And the, er, love triangle? Well, apart from the badly delivered banter (the honourable exception being "Rose, I'm trying to resonate concrete"), it's a pretty good story for the Doctor. There are lots of wonderfully Doctorly moments: his chat with the cat, his "Go to your room!" solution, and the profound compassion he shows when instead of running away from the Child like everyone else he opens the door to it. He says he doesn't have a plan (this has happened so often Russell T Davies is clearly trying to make some point, although damned if we know what it is), but he does at least figure out what's going on when nobody else has and is the catalyst for Nancy making everything all right. As for the conversations about dancing, no objection, Your Honour. It could have been horrendous, but it was actually quite poignant, and the Doctor came out of it with a lot of dignity. (Apart, of course, from the bit where he actually danced.)

Rose, unfortunately, doesn't fare as well. These are the weakest episodes for her in this series, by a long shot. She starts off by idiotically grabbing some random rope, then goes completely goopy over a guy so slick that when she danced with him we were surprised she didn't slide straight out of his greasy grasp and off the roof. While, as we said, the dancing conversations worked out okay, we're still a bit tired of her thinking she can tell the Doctor how to live. As for Jack, well, you know that already. If they'd toned him down a bit, he might have been quite an interesting character. As it is, we can't see his smug grin without hurling cushions at the screen.

The one character who's perfect is Dr Constantine. Richard Wilson gives a stonking performance that makes his character noble, touching and sinister, all at the same time. None of the big-name guest stars in the series have disappointed, and Wilson is no exception.

It really is great. Don't get us wrong. But with just a little more thinking through, plus some plastic surgery to remove Captain Jack, it would have been that much better.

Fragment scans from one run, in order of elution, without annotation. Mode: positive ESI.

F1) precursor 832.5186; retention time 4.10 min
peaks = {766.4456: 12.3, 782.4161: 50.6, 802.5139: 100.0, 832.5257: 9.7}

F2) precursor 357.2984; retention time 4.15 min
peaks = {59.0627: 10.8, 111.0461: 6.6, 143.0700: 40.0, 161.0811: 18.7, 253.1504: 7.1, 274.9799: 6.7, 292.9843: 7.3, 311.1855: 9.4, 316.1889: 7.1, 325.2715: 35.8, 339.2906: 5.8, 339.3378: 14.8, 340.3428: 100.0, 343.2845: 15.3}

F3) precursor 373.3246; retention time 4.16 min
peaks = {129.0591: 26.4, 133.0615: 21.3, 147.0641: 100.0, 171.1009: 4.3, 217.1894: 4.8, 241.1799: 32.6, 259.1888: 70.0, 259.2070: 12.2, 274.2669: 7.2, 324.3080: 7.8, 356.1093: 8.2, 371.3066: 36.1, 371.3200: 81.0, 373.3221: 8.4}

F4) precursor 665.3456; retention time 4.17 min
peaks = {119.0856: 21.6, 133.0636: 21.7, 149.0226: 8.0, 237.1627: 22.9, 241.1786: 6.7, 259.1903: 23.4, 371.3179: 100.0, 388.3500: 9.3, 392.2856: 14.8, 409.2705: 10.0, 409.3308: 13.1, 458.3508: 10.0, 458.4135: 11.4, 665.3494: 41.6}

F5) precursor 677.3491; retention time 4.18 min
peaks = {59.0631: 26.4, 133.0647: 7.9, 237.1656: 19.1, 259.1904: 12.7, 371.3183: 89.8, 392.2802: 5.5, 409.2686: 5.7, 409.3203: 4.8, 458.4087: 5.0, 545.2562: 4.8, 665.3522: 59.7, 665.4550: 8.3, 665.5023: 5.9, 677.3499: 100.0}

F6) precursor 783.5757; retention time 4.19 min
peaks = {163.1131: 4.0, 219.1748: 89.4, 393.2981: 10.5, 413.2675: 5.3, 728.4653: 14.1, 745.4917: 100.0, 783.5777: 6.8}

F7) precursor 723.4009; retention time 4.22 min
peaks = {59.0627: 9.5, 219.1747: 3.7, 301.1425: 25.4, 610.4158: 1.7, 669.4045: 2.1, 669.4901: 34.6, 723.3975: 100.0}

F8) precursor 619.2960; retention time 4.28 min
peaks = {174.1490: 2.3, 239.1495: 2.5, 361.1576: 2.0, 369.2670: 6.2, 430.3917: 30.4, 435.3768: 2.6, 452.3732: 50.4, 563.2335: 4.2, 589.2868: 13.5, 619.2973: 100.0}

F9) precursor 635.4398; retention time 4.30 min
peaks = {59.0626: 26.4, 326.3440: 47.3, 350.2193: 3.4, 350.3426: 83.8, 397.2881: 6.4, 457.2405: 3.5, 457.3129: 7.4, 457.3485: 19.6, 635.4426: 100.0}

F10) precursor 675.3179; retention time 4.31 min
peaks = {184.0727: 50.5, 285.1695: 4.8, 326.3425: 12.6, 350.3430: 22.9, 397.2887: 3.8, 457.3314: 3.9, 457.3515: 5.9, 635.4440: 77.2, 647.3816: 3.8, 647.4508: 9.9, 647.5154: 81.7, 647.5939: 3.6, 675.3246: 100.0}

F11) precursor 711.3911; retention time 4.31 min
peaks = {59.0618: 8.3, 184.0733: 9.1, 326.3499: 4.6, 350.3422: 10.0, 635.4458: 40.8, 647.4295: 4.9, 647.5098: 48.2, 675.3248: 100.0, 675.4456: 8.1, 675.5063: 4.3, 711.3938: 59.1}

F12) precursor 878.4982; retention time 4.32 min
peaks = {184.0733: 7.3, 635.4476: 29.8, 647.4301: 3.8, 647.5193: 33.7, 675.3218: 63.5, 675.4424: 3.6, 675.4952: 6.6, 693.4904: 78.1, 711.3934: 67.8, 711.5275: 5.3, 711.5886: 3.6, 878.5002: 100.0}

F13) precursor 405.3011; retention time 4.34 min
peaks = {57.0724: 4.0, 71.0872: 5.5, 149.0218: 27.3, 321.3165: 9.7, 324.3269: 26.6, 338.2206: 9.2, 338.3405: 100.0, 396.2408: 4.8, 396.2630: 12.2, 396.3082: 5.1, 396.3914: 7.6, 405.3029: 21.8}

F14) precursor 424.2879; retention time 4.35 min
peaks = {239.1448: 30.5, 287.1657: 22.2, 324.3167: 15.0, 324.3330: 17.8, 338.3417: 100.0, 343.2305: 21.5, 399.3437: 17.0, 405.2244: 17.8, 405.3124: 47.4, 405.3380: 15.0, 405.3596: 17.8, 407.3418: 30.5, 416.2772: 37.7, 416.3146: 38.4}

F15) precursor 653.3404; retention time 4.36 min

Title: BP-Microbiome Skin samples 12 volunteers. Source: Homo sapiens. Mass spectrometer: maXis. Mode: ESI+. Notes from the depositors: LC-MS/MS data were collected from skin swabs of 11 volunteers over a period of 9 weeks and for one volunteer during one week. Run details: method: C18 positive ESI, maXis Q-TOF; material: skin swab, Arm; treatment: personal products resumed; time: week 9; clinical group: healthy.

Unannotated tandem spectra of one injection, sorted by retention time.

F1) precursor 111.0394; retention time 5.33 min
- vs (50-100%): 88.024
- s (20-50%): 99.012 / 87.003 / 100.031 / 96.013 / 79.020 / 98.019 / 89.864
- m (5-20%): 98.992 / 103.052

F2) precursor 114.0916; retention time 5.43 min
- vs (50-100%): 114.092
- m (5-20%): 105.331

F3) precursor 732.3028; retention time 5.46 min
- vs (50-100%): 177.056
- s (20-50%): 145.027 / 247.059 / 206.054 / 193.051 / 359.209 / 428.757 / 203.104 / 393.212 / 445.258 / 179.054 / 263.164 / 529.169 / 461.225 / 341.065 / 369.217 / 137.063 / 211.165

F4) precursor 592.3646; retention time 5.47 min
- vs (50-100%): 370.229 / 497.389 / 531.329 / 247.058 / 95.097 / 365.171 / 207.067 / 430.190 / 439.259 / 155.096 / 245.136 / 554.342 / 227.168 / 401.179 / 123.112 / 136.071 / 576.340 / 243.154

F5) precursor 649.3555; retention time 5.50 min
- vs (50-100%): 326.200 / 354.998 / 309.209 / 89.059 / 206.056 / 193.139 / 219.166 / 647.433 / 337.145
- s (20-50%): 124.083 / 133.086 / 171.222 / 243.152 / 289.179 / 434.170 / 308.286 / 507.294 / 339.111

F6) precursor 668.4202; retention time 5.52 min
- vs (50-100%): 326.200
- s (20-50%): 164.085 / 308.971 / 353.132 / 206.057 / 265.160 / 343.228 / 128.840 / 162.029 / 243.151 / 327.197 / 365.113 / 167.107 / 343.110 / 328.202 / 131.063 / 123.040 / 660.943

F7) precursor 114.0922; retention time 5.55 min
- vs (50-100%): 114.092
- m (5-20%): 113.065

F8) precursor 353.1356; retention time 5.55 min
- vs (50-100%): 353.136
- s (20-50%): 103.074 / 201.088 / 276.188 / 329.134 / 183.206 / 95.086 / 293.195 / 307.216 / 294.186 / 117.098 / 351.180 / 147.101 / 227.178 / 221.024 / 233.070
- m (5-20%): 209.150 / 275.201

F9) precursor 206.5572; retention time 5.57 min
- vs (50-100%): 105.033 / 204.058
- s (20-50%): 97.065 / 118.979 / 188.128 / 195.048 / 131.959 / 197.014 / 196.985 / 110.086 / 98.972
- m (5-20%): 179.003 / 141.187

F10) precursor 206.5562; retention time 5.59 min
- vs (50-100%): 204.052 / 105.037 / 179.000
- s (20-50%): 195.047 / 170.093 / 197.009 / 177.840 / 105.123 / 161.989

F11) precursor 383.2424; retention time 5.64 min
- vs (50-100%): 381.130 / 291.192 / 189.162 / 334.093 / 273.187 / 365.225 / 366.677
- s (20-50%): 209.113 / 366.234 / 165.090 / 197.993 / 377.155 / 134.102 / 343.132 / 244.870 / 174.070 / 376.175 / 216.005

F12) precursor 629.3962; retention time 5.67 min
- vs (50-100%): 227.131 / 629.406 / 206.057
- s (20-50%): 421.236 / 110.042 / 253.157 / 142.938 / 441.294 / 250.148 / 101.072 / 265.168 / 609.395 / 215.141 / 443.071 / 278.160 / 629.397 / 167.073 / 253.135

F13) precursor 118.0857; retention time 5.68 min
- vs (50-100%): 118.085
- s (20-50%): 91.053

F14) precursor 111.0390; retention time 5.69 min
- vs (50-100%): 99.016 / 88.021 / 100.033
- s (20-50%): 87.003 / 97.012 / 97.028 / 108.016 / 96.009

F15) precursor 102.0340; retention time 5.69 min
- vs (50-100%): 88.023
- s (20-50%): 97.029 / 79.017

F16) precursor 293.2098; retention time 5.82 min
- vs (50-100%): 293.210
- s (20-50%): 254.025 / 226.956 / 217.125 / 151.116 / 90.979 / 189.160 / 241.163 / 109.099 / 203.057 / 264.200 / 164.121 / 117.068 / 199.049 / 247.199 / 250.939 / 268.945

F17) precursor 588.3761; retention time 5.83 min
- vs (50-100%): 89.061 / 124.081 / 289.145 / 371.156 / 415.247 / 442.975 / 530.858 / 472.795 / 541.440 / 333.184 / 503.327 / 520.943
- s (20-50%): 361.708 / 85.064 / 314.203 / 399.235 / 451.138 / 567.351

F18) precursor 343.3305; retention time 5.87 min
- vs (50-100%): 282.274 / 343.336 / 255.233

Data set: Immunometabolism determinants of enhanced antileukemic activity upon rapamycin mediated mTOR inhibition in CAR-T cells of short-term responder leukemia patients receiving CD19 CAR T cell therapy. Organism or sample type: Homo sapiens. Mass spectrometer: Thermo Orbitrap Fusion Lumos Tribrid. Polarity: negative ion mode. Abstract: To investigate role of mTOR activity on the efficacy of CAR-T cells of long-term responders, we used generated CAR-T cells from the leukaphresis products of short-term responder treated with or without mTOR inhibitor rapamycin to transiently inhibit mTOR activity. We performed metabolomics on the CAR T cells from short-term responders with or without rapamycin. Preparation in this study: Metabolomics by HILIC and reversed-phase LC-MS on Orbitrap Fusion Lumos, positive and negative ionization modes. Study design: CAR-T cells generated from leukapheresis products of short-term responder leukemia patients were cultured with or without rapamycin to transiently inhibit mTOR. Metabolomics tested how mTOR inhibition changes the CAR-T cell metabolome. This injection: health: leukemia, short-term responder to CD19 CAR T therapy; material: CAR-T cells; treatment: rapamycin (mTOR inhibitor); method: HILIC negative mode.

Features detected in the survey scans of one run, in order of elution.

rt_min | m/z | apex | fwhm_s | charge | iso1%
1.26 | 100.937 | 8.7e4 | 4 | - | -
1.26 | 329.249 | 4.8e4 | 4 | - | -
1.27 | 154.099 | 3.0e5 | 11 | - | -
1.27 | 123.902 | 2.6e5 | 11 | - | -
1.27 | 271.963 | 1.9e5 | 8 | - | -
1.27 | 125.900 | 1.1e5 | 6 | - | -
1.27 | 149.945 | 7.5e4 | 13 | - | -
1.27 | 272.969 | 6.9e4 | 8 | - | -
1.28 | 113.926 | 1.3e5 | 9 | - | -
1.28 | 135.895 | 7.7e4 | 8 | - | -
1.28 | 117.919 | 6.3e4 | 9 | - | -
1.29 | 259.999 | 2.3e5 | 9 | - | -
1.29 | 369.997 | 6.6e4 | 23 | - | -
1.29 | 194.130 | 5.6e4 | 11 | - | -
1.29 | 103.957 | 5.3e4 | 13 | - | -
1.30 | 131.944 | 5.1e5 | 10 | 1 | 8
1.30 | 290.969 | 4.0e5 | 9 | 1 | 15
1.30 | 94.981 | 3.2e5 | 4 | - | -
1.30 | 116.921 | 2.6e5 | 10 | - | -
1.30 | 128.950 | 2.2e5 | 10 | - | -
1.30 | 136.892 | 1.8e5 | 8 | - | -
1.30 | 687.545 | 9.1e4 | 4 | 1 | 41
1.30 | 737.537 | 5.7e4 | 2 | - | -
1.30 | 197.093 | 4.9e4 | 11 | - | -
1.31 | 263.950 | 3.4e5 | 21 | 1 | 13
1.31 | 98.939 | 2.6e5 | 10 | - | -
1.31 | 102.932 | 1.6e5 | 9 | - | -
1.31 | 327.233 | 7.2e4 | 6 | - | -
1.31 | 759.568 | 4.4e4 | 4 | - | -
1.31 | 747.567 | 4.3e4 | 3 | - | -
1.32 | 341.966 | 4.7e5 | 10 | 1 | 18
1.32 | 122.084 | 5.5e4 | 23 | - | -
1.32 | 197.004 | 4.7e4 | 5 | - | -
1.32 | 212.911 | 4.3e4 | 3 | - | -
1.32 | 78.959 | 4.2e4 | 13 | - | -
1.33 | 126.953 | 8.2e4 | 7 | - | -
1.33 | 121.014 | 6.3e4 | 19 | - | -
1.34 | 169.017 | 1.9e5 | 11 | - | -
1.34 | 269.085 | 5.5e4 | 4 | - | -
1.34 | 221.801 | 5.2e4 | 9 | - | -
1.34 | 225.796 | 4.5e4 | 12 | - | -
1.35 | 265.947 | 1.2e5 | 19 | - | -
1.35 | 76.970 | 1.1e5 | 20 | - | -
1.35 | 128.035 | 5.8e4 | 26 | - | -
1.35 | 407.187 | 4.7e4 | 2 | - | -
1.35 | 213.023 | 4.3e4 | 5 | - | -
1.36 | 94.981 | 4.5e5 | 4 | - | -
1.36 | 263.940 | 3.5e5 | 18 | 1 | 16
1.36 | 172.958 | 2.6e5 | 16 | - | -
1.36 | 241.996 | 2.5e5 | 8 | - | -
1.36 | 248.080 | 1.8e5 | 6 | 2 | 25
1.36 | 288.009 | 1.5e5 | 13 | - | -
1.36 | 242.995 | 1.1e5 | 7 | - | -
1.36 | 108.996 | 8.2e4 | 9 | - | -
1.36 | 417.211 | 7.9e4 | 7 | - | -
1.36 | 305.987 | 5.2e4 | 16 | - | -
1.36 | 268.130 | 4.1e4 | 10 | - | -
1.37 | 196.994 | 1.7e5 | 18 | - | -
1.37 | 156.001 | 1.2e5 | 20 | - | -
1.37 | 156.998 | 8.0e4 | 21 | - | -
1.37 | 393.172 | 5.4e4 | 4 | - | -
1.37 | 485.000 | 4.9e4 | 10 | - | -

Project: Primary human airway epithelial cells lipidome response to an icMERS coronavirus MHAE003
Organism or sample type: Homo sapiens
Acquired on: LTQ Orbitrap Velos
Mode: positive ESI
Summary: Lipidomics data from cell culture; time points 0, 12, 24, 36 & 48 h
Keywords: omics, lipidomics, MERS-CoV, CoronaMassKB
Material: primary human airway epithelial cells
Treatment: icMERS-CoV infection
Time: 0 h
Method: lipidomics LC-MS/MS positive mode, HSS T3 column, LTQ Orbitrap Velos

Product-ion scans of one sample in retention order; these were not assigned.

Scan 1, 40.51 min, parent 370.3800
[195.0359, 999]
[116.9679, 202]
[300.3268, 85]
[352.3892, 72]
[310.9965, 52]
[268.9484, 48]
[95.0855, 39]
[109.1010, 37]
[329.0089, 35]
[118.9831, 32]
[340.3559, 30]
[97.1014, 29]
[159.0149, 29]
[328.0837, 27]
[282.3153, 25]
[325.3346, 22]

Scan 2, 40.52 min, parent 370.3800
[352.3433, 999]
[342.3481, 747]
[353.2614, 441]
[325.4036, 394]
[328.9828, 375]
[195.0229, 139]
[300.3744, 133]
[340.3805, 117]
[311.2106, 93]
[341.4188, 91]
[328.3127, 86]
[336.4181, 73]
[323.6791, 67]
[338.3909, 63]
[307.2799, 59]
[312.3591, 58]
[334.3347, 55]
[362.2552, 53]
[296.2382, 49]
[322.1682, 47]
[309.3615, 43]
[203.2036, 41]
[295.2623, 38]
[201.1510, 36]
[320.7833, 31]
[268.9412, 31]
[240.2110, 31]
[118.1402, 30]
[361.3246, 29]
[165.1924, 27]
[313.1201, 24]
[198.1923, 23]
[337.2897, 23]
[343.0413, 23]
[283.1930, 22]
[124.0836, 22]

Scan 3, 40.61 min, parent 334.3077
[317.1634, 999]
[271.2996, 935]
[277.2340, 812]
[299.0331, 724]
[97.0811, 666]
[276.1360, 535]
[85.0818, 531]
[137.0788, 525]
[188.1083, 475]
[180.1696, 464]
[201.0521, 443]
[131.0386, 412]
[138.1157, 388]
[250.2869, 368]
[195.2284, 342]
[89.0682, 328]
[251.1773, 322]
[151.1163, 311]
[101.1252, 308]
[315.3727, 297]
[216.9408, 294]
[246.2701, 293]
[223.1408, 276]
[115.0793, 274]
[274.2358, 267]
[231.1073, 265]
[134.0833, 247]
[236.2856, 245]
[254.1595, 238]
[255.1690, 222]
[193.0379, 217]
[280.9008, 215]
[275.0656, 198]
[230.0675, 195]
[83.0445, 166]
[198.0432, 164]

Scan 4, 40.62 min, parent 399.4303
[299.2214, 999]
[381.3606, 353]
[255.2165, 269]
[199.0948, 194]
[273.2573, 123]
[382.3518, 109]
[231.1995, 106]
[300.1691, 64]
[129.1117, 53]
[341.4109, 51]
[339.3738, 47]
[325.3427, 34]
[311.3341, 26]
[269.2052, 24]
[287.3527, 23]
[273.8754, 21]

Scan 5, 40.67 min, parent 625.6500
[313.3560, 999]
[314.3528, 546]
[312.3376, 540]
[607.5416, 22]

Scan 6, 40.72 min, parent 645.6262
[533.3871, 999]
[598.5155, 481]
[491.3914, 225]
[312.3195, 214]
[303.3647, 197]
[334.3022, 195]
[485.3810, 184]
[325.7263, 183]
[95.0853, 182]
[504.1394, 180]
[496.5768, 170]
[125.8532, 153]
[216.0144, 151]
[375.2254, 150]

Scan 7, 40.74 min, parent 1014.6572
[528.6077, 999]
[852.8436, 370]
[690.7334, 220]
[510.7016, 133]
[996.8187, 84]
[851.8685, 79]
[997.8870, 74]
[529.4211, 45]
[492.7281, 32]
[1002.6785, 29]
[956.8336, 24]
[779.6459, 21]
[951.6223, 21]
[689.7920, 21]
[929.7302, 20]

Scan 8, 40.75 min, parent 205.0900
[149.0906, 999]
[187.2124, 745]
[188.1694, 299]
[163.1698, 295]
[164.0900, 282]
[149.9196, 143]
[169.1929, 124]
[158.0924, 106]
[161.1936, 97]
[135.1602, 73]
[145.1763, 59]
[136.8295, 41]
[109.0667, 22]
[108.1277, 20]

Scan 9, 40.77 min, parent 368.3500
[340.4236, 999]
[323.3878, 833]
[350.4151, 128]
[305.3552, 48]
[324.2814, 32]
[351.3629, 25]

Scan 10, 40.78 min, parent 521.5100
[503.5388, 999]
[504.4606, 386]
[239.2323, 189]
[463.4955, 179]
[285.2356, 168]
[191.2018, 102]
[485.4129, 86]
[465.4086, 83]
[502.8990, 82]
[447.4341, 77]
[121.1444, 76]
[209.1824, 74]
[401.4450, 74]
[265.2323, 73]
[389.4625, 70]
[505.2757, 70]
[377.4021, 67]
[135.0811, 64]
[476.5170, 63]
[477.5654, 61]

MORAL: It takes three to tango.



The TARDIS phone ringing, after all these years, is without doubt one of the great Doctor Who moments. And the voice of the Child goes on to up that gazillion-fold. Brrr.


There don't seem to be that many Lloyds. There are, however, an awful lot of orphans. So how come there are enough chairs and plates and cutlery for all of them when they sit down?


Nancy doesn't mention anything about her parents, and we get the impression she's been looking after Jamie for a long time. But if that's the case, how come the thing-who-used-to-be-Jamie is suddenly looking for his Mummy?


The Doctor's "tiny damp little island" speech might be soppy, but it worked. We were dabbing away the tears.


If the nanogenes are subatomic, how come we can see them?


It's a wonderful moment when after Dr Constantine says "Before the war I was a father and grandfather. Now I'm neither, but I'm still a doctor", the Doctor replies: "I know the feeling". It's a good few decades since we were reminded that the Doctor is a grandfather, and it's jolting to realise that Susan would have died in the Time War with all the other Time Lords. Not that we're exactly Susan fans, but still.


The Child-cam's very scary. It's a shame, though, about all those atmospheric Darth Vaderesque breathing noises when it's clear from the hospital scenes that none of the converted people have any life signs.


Nancy tells Lloyd that she wants to use his bathroom. Not only is it a very unnatural sounding phrase for the period, it's also pretty unlikely he would have had one. Not indoors, at any rate.


The typewriter clunking on all by itself is a delightfully creepy moment. But didn't they say the Child can only use things with speaker grilles? So how's it working the typewriter?


Jack's heard all the zombies moaning " Mummy..." at the hospital, in spades. So why doesn't he catch on when Algy calls him Mummy?


When Algy gets zombiefied, the Doctor says the effect's becoming airborne. How does he know Algy didn't touch someone already affected?


We know Russell T Davies has said that using the sonic screwdriver avoids mundane stuff like opening doors. But a setting for reattaching barbed wire? That's really taking the piss.


Isn't the whole nanogene technology just a little... moronic? A medical technology that can't tell organic from inorganic, plus a strategy that bases every repair on a single sample? And that you can't control once it's released? Okay, it's possible that they were designed never to leave the ambulance capsule. But if that's the case, how are you supposed to stop the little buggers getting out when you open the lid?


What's with the Dr Strangelove parody? It's a daring combination of stupid and pointless.


Everything about Captain Jack is appalling, but that Martini scene is so criminally cheesy it deserves singling out. Hypervodkas? Oh, dear God.